The complaint against MATCH Services AG, based in FIFA’s hometown of Zurich, says the company’s exclusive rights to sell services within Brazil and externally is a “monopoly for the 2014 World Cup’s tickets market,” according to a statement e-mailed yesterday from the public prosecutor’s office. “This is something to be concerned about in terms of competition issues.”
The complaint also says MATCH will have “considerable market power” in the provision of hotel rooms because most rooms considered to be “FIFA standard” will be reserved in advance by the company.
The complaint was filed two days ago, the same day Brazil’s tourism agency Embratur released a report that showed hotel rates spiking as much as six-fold for next year’s World Cup, which kicks off in Sao Paulo on June 12 and ends in Rio de Janeiro a month later. Hotels in Rio are asking for an average of $461 per night during the competition, more than double the $200 it cost to stay in Johannesburg when the South African city hosted the 2010 final.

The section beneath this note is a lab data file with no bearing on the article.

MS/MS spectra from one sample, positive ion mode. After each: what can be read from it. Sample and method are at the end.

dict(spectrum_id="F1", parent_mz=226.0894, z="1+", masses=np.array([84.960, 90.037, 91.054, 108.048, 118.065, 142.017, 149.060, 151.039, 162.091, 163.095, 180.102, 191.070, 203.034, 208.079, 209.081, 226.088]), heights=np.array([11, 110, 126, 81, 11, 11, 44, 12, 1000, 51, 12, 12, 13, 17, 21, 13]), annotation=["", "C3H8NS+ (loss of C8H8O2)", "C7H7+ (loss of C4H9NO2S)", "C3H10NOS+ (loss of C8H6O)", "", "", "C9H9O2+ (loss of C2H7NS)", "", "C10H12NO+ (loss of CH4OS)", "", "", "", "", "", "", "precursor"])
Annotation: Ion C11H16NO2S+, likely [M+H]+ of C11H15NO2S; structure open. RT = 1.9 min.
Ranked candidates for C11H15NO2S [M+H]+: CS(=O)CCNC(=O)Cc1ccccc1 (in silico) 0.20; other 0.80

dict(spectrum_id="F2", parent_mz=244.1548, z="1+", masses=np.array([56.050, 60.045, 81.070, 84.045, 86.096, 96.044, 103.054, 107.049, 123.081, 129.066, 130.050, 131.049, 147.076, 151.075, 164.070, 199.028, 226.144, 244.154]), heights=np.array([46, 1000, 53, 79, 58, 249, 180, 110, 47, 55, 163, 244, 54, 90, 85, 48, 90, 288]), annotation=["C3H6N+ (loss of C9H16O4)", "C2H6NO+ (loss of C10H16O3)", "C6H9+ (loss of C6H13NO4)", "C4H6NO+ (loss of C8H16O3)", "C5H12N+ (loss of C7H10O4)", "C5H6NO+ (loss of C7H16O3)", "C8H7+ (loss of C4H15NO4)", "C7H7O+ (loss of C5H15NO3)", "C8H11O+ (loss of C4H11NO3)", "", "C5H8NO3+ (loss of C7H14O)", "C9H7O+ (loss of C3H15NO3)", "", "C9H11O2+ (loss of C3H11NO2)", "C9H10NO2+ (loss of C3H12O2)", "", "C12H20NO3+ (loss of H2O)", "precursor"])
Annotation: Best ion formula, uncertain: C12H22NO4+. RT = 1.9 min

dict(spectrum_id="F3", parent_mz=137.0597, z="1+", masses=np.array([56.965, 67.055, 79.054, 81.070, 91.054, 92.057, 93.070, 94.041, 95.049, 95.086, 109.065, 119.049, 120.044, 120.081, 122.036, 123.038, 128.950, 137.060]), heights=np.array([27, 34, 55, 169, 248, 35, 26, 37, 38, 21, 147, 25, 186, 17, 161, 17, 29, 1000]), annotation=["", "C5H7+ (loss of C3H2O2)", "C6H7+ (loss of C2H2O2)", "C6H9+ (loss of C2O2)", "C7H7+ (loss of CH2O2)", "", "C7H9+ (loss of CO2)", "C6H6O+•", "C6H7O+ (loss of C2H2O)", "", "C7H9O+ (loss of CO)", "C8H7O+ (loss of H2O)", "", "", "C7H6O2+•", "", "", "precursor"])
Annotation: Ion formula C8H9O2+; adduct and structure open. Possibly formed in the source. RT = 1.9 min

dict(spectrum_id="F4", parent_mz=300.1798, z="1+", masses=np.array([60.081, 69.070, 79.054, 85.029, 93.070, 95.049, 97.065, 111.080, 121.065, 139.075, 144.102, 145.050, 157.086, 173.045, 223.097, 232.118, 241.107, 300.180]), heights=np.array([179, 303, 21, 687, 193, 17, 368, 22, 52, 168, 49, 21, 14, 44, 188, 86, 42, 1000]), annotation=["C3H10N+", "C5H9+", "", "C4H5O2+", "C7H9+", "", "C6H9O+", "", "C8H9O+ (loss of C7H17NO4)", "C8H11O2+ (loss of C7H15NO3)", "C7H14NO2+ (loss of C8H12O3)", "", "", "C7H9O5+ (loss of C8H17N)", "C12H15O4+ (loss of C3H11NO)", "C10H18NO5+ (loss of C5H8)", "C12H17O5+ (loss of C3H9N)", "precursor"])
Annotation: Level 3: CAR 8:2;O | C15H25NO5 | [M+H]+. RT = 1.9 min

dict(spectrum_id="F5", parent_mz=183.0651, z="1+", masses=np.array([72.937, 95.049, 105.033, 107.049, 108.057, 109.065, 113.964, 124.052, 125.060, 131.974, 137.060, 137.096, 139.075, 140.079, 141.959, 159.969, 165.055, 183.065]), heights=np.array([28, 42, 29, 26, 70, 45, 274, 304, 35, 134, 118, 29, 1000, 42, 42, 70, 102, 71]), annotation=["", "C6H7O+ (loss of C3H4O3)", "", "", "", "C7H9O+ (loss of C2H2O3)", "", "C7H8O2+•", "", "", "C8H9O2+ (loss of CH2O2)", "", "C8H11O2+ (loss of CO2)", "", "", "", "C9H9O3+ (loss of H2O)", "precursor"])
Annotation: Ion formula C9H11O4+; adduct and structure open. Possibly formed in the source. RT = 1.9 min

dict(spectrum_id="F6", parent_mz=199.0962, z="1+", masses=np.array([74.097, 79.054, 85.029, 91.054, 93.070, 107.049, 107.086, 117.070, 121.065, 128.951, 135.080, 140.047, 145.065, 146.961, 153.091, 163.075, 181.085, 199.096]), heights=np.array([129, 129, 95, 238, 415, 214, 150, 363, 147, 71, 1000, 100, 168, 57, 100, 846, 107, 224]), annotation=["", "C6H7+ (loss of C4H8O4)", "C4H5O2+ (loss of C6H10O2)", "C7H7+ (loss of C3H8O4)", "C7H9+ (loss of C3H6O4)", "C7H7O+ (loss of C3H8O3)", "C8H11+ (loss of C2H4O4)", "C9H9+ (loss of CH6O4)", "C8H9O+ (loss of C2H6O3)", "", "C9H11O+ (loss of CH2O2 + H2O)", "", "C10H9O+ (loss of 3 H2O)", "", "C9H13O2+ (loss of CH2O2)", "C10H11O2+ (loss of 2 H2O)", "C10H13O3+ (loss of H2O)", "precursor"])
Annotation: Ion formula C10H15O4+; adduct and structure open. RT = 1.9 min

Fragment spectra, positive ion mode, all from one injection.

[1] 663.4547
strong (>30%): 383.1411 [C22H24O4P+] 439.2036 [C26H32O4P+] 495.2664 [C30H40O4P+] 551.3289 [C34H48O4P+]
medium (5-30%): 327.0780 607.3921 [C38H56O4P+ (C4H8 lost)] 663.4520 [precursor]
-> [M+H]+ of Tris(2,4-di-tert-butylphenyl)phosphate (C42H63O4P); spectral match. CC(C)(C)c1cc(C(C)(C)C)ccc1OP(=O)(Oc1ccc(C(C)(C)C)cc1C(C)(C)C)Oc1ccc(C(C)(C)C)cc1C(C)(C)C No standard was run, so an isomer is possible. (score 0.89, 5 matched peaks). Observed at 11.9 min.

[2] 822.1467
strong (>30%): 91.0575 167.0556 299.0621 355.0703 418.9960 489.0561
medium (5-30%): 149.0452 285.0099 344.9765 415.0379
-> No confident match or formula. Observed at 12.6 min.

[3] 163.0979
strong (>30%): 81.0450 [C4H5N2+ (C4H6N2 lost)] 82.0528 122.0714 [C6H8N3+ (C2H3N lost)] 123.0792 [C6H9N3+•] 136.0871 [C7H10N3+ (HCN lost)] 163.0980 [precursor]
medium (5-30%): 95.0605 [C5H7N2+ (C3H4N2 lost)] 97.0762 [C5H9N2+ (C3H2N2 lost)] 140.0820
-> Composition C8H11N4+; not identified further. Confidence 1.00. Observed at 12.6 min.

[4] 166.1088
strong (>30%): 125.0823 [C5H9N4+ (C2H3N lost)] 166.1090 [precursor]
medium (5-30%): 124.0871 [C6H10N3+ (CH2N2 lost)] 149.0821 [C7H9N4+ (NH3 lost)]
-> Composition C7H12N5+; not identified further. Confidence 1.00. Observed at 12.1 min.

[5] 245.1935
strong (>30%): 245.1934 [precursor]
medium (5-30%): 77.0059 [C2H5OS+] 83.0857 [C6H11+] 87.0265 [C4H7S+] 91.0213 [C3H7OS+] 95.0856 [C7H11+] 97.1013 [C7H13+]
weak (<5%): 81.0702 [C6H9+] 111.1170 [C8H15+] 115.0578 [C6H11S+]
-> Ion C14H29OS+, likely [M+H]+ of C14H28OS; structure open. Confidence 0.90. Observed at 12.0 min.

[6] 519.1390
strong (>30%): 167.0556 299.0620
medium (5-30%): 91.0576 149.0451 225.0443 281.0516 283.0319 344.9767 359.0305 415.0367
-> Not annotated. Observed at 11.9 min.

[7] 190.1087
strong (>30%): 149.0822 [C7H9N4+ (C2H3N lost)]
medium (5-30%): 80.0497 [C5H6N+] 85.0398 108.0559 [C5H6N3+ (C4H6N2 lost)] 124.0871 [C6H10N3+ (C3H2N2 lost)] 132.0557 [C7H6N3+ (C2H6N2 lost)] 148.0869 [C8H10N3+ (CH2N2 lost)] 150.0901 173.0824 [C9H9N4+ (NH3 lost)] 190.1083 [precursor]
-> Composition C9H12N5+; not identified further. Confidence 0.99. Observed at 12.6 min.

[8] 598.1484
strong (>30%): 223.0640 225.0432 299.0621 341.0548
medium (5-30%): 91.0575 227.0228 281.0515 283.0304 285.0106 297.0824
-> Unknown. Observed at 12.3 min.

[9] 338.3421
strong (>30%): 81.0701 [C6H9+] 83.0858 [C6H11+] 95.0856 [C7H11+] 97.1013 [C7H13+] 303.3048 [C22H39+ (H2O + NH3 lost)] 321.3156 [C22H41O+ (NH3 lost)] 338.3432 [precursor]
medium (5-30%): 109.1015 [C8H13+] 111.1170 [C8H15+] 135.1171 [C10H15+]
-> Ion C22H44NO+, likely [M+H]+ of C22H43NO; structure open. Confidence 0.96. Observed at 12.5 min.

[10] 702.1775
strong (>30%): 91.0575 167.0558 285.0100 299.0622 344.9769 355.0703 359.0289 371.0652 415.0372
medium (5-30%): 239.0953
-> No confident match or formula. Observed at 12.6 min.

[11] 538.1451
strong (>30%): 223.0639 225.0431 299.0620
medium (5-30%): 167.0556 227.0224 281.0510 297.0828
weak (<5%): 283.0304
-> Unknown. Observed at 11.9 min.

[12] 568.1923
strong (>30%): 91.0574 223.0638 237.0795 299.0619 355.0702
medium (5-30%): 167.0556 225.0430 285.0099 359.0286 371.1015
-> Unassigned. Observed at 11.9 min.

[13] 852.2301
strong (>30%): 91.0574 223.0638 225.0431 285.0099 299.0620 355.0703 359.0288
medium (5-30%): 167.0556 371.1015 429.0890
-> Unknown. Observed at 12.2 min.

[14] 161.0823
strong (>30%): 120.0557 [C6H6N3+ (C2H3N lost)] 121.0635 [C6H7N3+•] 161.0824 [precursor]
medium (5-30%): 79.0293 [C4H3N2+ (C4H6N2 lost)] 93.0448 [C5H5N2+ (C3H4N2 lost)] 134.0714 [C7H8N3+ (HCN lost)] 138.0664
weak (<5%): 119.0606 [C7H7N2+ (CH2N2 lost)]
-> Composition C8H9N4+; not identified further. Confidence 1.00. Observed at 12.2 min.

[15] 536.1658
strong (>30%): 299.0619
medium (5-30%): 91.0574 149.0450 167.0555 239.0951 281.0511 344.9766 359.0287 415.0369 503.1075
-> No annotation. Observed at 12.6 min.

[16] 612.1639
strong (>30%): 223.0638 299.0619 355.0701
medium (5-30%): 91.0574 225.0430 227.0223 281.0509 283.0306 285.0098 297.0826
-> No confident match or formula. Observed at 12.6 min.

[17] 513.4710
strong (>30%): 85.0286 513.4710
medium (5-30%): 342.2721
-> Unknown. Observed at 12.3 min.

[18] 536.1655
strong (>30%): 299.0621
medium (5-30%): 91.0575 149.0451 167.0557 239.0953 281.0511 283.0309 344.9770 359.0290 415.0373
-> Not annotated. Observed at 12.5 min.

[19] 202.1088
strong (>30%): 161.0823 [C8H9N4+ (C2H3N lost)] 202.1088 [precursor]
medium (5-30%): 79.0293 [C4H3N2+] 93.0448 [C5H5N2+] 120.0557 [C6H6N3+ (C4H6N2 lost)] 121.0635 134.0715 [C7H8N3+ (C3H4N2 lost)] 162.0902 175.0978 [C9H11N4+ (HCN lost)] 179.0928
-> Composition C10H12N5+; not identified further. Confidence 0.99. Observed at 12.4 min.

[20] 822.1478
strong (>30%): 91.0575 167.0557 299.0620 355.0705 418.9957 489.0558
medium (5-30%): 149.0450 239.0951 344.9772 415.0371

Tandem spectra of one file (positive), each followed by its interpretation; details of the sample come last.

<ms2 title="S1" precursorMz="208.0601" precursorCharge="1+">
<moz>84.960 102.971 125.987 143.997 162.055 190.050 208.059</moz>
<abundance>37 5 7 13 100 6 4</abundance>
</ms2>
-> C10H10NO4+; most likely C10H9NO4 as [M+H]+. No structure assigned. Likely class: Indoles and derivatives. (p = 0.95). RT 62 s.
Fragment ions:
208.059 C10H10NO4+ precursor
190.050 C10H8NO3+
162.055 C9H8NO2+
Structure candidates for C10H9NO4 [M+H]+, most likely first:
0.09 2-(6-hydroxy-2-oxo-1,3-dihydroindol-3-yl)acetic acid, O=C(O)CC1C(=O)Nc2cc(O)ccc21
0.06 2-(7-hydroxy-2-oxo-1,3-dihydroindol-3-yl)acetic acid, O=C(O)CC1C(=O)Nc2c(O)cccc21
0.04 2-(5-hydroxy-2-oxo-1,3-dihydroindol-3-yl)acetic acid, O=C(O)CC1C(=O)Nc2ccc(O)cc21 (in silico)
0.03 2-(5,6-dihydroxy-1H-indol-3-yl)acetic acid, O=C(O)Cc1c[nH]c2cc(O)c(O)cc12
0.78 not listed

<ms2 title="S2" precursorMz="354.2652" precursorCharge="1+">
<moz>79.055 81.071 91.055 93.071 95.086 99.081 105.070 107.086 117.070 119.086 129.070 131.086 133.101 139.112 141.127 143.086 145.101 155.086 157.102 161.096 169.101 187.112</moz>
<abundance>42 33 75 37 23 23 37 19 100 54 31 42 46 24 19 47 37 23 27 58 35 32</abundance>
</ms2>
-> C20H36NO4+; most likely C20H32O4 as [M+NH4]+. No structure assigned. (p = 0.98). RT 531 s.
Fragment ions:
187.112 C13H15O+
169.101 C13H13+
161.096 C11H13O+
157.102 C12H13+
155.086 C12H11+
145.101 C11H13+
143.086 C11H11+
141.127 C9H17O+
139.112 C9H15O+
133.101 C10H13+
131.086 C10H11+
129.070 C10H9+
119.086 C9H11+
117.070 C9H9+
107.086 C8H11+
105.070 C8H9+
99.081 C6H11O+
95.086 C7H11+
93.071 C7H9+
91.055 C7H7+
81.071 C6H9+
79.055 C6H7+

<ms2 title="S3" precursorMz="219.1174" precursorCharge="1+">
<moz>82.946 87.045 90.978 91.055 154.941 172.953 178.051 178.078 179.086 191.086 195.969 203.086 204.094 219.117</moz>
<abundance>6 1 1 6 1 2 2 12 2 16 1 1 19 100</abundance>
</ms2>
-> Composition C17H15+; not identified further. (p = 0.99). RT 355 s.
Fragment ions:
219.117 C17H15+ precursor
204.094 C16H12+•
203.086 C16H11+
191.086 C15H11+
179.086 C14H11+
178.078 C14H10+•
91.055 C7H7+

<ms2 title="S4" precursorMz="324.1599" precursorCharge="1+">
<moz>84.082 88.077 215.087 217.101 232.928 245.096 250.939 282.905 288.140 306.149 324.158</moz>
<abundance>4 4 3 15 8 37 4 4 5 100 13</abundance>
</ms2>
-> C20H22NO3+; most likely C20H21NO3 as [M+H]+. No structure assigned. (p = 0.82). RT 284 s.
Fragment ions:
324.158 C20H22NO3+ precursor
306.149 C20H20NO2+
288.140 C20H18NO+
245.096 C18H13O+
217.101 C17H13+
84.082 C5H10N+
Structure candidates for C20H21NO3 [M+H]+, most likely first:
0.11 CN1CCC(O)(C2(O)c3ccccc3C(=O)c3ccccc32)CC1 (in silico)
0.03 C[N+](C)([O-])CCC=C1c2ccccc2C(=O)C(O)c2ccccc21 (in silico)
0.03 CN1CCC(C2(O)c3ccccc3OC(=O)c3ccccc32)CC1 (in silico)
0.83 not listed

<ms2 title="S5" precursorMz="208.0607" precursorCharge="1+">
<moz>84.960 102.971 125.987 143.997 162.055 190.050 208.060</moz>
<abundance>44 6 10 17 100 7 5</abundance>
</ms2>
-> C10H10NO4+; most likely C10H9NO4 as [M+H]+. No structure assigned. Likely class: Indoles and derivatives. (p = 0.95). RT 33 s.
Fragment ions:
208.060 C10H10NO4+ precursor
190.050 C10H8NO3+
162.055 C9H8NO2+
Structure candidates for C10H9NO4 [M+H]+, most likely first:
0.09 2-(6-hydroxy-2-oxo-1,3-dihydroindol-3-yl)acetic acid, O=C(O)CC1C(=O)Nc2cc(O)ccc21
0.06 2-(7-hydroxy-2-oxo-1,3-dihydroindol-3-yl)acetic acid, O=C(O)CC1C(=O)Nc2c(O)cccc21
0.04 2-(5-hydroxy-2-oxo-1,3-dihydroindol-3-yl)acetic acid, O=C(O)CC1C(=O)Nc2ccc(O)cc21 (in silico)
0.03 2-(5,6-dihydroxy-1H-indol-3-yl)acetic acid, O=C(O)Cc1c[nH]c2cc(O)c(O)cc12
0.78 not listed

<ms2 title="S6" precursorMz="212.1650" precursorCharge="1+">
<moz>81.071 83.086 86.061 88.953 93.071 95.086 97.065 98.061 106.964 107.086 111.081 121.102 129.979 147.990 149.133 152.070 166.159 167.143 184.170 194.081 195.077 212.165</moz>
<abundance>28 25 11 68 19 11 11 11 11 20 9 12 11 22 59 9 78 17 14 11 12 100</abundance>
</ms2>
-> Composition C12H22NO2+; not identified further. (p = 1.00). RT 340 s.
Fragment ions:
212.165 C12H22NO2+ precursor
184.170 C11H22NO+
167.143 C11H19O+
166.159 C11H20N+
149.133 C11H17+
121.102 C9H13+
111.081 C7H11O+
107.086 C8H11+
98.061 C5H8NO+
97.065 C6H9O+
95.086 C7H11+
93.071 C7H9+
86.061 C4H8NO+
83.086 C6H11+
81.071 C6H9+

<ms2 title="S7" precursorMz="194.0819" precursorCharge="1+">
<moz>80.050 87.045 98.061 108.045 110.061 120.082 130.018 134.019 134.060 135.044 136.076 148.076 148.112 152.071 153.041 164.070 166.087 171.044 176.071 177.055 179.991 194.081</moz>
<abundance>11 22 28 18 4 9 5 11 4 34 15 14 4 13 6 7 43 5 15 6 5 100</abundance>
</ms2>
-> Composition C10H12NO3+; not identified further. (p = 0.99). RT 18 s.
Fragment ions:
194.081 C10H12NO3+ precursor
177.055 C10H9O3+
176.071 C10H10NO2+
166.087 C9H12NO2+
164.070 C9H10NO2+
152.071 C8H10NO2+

Brazil’s Supreme Court is deciding a separate suit concerning the World Cup brought by public prosecutors in June claiming a law governing the competition is unconstitutional. A ruling on that case may come later this month.
Brazil’s antitrust regulator, known as CADE, confirmed it received the complaint and will analyze the case before deciding whether to start a formal investigation. MATCH spokesman Andreas Herren said he wasn’t able to immediately comment. FIFA didn’t respond to an e-mail seeking comment.
MATCH is a long-time partner of FIFA, and one of its subsidiaries also owns the rights to market and sell corporate hospitality for next year’s World Cup after paying the soccer body $150 million. Last June it said it had already made $262 million worth of hospitality sales for the tournament.
Should CADE, an independent body funded by Brazil’s ministry of justice, rule against MATCH, the company could face a fine and be forced to change its business practices in Brazil, according to an official who asked to not be identified because he isn’t authorized to discuss the issue publicly.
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